Study Calls for Need of More Boxing Headgear Concussion Data

Adding to this site’s database of combat sports safety studies, a recent study was published in the European Journal of Sports Science reviewing past data on injury prevention effectiveness for headgear in boxing.

In the study, titled Concussions, cuts and cracked bones: A systematic literature review on protective headgear and head injury prevention in Olympic boxing, the authors examined peer reviewed studies on the topic over the last 4 decades. From the literature they concluded there is ample evidence to support the fact that headguards are effective in reducing cuts along with serious injuries such as skull fractures (by having padding when heads clash with each other or strike another hard object). However they also conclude that the data is lacking in addressing concussion reduction effectiveness. On the concussion point the authors note as follows:

The complexity of studying concussion and traumatic brain injury (TBI) is exemplified in the reviewed literature through the substantial variation in reported concussion rates, from 6.1% (Timm et al., 1993) to 75% (Loosemore et al., 2015a; Zazryn et al., 2006). The difference in concussion rates between studies also supports research indicating that concussions are notoriously under-reported in competitive sports (Kroshus, Garnett, Hawrilenko, Baugh, & Calzo, 2015; Malcolm, 2019). Yet, as Haglund & Eriksson first pointed out in 1993, the literature concerning possible risks of TBI in Olympic boxing is sparse and the results are inconsistent. Hence, it is difficult to compare results from the studies in the reviewed literature and draw conclusions based on it.

However, these studies also demonstrate that current headguards provide less protection against rotational and angular impacts sustained from blows such as hooks, which arguably are dangerous impacts in terms of causing TBI in boxers (Bartsch, Benzel, Miele, Morr, & Prakash, 2012b).

The full abstract reads as follows:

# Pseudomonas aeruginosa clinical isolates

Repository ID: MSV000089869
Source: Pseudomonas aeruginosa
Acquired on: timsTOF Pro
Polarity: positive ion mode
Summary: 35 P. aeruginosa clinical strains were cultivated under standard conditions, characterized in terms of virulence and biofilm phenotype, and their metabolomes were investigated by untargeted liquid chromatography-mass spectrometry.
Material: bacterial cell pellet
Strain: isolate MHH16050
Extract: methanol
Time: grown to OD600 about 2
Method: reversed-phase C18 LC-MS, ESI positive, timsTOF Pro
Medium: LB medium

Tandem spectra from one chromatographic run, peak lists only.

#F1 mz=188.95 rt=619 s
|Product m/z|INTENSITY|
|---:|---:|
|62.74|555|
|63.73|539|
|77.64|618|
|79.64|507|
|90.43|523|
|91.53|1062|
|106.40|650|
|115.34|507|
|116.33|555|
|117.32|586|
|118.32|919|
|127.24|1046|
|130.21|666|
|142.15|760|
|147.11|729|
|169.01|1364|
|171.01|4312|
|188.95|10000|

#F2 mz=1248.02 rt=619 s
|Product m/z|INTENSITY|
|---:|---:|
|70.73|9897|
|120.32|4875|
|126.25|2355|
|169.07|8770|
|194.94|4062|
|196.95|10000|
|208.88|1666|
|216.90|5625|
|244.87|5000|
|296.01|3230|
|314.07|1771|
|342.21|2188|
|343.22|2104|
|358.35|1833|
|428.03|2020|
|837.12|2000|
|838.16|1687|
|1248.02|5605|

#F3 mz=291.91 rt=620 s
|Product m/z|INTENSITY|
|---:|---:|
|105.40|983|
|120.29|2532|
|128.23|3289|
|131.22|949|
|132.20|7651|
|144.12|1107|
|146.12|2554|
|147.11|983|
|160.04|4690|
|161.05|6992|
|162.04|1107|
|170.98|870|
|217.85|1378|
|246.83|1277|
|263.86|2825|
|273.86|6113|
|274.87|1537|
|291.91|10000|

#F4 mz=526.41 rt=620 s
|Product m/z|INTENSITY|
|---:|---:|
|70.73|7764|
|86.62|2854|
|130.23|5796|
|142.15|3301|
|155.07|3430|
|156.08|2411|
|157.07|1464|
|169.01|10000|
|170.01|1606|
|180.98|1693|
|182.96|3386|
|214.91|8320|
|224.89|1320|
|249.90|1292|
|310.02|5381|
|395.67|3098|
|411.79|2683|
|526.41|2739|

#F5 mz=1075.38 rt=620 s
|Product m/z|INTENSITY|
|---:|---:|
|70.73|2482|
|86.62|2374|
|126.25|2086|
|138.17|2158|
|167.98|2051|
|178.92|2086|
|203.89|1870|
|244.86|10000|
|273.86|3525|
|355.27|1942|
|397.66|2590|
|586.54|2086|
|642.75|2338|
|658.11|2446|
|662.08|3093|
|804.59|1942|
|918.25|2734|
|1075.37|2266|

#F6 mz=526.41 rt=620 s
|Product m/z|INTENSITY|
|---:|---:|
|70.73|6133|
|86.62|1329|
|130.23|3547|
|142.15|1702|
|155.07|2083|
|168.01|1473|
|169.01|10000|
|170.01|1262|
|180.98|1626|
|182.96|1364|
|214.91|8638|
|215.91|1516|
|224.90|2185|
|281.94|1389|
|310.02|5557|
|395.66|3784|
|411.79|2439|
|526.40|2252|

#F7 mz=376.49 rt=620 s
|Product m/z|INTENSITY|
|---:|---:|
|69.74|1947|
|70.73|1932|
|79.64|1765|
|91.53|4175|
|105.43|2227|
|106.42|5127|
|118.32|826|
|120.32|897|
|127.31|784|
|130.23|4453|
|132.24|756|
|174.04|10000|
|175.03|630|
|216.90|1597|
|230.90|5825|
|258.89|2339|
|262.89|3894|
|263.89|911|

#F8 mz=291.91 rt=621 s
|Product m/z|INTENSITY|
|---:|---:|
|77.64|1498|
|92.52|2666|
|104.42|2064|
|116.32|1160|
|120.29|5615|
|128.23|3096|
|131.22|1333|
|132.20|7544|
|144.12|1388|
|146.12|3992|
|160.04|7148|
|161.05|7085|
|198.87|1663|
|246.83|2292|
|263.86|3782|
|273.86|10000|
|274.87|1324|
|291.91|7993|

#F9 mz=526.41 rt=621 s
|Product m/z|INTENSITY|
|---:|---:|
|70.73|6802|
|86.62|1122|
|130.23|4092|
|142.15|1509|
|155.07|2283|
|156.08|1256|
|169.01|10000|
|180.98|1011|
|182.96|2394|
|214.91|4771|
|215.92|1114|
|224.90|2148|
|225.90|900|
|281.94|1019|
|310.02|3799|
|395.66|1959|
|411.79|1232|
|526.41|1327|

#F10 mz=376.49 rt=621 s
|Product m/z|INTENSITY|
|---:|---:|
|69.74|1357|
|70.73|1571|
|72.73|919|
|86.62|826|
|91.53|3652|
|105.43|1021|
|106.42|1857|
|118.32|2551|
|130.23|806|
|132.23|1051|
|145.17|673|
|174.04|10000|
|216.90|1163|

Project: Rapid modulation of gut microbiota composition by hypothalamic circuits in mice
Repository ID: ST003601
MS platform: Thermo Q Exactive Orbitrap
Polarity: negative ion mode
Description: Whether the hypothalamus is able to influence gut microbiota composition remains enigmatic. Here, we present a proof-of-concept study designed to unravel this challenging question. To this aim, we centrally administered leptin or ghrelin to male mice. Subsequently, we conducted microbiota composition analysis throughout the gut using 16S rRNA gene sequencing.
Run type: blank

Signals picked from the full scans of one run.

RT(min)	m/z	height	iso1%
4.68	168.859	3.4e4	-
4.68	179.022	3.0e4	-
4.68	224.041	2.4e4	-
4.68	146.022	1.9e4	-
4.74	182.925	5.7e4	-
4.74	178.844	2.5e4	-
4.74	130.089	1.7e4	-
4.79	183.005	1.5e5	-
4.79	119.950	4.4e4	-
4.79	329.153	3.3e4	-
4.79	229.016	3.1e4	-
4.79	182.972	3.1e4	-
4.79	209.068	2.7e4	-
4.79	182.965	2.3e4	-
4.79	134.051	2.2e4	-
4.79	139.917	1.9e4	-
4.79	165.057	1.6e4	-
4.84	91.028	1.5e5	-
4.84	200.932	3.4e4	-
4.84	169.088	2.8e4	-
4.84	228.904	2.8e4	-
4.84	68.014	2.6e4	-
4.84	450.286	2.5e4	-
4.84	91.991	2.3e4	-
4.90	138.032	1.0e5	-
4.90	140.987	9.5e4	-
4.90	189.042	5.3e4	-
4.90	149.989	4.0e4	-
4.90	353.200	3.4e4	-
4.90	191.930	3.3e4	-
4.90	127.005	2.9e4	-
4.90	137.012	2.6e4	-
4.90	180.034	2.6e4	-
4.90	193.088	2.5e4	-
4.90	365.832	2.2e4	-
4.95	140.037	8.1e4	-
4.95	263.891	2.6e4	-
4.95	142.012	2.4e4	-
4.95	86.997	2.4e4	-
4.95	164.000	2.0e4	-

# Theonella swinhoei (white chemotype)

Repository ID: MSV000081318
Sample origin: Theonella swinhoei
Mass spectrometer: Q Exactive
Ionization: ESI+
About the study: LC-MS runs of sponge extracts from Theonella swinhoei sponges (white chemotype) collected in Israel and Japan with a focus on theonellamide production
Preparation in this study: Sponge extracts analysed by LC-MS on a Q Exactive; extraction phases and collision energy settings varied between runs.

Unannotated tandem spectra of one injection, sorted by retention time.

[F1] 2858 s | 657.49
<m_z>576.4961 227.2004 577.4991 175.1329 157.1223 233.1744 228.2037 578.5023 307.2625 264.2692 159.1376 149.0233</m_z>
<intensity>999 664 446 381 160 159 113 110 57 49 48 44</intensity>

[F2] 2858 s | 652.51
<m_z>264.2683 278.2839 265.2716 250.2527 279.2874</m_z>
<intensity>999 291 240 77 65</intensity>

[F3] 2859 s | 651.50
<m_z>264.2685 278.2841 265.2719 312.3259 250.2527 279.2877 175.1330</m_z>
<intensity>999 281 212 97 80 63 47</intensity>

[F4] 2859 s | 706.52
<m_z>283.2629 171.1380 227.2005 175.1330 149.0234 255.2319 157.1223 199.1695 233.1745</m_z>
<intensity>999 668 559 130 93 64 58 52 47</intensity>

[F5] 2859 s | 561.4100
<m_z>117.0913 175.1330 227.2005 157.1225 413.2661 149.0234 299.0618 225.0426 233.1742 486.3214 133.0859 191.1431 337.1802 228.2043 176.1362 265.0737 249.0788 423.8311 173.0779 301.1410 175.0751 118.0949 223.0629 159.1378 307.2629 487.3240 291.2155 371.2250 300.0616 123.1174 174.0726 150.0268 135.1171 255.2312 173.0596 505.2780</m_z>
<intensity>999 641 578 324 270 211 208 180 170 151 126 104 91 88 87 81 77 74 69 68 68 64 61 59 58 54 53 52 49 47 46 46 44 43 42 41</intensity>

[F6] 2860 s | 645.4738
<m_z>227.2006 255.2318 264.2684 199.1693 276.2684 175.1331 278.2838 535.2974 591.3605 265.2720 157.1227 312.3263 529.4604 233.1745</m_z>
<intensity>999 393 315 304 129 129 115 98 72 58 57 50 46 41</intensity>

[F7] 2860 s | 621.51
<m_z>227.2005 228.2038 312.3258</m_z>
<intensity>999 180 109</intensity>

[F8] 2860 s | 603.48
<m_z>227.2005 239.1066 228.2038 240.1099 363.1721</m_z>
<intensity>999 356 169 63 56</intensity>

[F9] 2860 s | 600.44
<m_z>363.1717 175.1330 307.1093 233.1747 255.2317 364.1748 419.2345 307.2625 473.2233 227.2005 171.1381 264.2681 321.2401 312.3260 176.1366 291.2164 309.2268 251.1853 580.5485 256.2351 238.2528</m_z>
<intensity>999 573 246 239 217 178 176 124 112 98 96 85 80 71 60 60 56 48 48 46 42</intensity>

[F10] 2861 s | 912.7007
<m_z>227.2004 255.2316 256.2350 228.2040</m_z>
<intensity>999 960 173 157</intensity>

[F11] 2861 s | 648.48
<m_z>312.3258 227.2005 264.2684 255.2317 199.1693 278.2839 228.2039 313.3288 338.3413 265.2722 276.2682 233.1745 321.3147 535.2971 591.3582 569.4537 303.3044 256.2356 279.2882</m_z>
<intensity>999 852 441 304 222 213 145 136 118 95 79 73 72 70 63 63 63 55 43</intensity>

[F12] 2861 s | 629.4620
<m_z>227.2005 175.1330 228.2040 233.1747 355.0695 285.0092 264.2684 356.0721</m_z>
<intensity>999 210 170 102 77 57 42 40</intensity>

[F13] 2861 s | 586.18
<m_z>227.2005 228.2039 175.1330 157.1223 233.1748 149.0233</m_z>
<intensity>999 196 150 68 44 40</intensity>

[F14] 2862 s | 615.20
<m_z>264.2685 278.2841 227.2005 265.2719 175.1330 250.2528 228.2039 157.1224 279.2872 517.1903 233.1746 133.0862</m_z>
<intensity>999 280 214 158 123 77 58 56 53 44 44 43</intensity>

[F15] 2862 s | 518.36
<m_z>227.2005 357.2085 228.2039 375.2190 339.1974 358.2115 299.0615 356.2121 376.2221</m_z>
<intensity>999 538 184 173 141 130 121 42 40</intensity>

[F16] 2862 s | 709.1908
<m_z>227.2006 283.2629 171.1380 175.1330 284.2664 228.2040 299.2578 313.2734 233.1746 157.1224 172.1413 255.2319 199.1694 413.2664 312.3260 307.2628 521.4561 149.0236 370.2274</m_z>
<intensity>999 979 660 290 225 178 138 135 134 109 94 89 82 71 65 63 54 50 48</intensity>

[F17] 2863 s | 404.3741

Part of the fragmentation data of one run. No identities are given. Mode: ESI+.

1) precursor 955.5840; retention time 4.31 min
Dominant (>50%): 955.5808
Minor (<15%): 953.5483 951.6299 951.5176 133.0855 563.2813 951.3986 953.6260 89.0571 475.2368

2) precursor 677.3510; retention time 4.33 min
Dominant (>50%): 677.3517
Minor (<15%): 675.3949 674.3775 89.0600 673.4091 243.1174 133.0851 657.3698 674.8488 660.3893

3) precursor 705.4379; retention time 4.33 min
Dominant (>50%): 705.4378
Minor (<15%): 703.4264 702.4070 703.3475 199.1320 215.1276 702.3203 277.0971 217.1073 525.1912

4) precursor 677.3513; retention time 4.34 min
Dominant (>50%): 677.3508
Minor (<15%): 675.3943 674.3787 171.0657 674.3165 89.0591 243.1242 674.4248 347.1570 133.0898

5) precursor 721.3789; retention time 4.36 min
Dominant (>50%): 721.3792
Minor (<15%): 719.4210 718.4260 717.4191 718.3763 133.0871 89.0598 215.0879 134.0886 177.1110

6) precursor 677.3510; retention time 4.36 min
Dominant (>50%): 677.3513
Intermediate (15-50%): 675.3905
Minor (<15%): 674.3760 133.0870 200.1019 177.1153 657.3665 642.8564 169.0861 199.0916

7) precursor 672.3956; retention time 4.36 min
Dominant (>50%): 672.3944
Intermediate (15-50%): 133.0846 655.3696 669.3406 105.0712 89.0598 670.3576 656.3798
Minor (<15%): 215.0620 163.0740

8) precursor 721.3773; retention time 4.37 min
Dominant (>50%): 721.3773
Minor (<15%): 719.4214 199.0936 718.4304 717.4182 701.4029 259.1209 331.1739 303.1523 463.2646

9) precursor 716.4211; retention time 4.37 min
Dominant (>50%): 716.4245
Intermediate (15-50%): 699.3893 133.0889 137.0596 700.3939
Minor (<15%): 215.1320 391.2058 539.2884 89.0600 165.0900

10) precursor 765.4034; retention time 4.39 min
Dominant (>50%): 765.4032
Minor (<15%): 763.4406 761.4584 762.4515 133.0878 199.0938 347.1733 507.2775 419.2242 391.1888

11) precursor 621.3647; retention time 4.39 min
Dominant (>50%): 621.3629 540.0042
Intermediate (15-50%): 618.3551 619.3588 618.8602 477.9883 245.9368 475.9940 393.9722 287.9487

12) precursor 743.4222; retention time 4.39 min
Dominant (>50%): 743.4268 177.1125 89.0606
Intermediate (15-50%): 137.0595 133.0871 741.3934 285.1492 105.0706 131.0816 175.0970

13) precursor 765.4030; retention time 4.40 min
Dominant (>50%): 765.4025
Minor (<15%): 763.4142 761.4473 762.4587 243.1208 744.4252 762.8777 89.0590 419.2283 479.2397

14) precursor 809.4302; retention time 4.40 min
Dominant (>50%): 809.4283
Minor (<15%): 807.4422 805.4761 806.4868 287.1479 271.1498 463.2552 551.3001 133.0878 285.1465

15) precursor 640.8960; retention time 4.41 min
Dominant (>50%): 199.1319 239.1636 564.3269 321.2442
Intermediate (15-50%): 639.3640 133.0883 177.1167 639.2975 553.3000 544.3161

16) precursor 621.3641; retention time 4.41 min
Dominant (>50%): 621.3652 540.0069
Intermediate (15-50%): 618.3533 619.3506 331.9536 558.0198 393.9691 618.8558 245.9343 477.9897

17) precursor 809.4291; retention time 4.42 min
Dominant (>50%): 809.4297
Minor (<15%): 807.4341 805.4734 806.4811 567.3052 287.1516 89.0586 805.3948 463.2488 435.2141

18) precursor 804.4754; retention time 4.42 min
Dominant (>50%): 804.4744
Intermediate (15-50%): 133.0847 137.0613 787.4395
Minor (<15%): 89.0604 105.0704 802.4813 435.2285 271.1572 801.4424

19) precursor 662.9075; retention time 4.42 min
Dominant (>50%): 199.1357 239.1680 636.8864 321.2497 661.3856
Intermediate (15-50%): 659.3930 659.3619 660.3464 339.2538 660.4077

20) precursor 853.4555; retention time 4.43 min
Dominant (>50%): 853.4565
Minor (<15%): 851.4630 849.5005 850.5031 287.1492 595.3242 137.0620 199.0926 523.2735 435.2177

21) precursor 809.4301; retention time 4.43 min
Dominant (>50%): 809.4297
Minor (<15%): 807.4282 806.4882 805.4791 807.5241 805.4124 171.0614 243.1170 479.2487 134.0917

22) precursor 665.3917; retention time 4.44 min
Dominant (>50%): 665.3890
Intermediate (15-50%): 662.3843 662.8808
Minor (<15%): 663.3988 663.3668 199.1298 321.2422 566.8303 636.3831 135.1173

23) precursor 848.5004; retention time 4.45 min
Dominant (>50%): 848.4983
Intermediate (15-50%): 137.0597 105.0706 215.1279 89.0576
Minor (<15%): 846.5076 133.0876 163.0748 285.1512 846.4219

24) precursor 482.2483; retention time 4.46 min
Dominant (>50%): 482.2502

In 2013, the International Boxing Association (AIBA) prohibited the use of headguards for elite male Olympic boxing competitions. Could the removal of the headguard from elite male boxing competitions potentially cause increased injury risk for boxers? The aim of the literature review is to analyse current knowledge about the use of protective headgear and injury prevention in boxing, in order to determine if there are increased injury risks associated with headguard use. Peer-reviewed studies (language: English, Norwegian, Swedish, Danish and Dutch) published from 1980 and onwards were considered. Five academic databases and grey literature sources were searched, and articles were assessed for methodological quality. Only studies that included boxers as the study population with headguards as a factor were considered. A total of 39 articles were included in the review. The analysis of the reviewed literature indicates that headguards protect well against lacerations and skull fractures, while less is known about the protective effects against concussion and other traumatic brain injuries. Most of the analysed studies however use indirect evidence, obtained through self-report or observational techniques with relatively small non-representative samples. There are almost no randomised control trials, longitudinal research designs or samples from recreational boxing. Therefore, AIBA’s decision to remove the headguard has to be seen with caution and injury rates among (male) boxers should be continuously evaluated.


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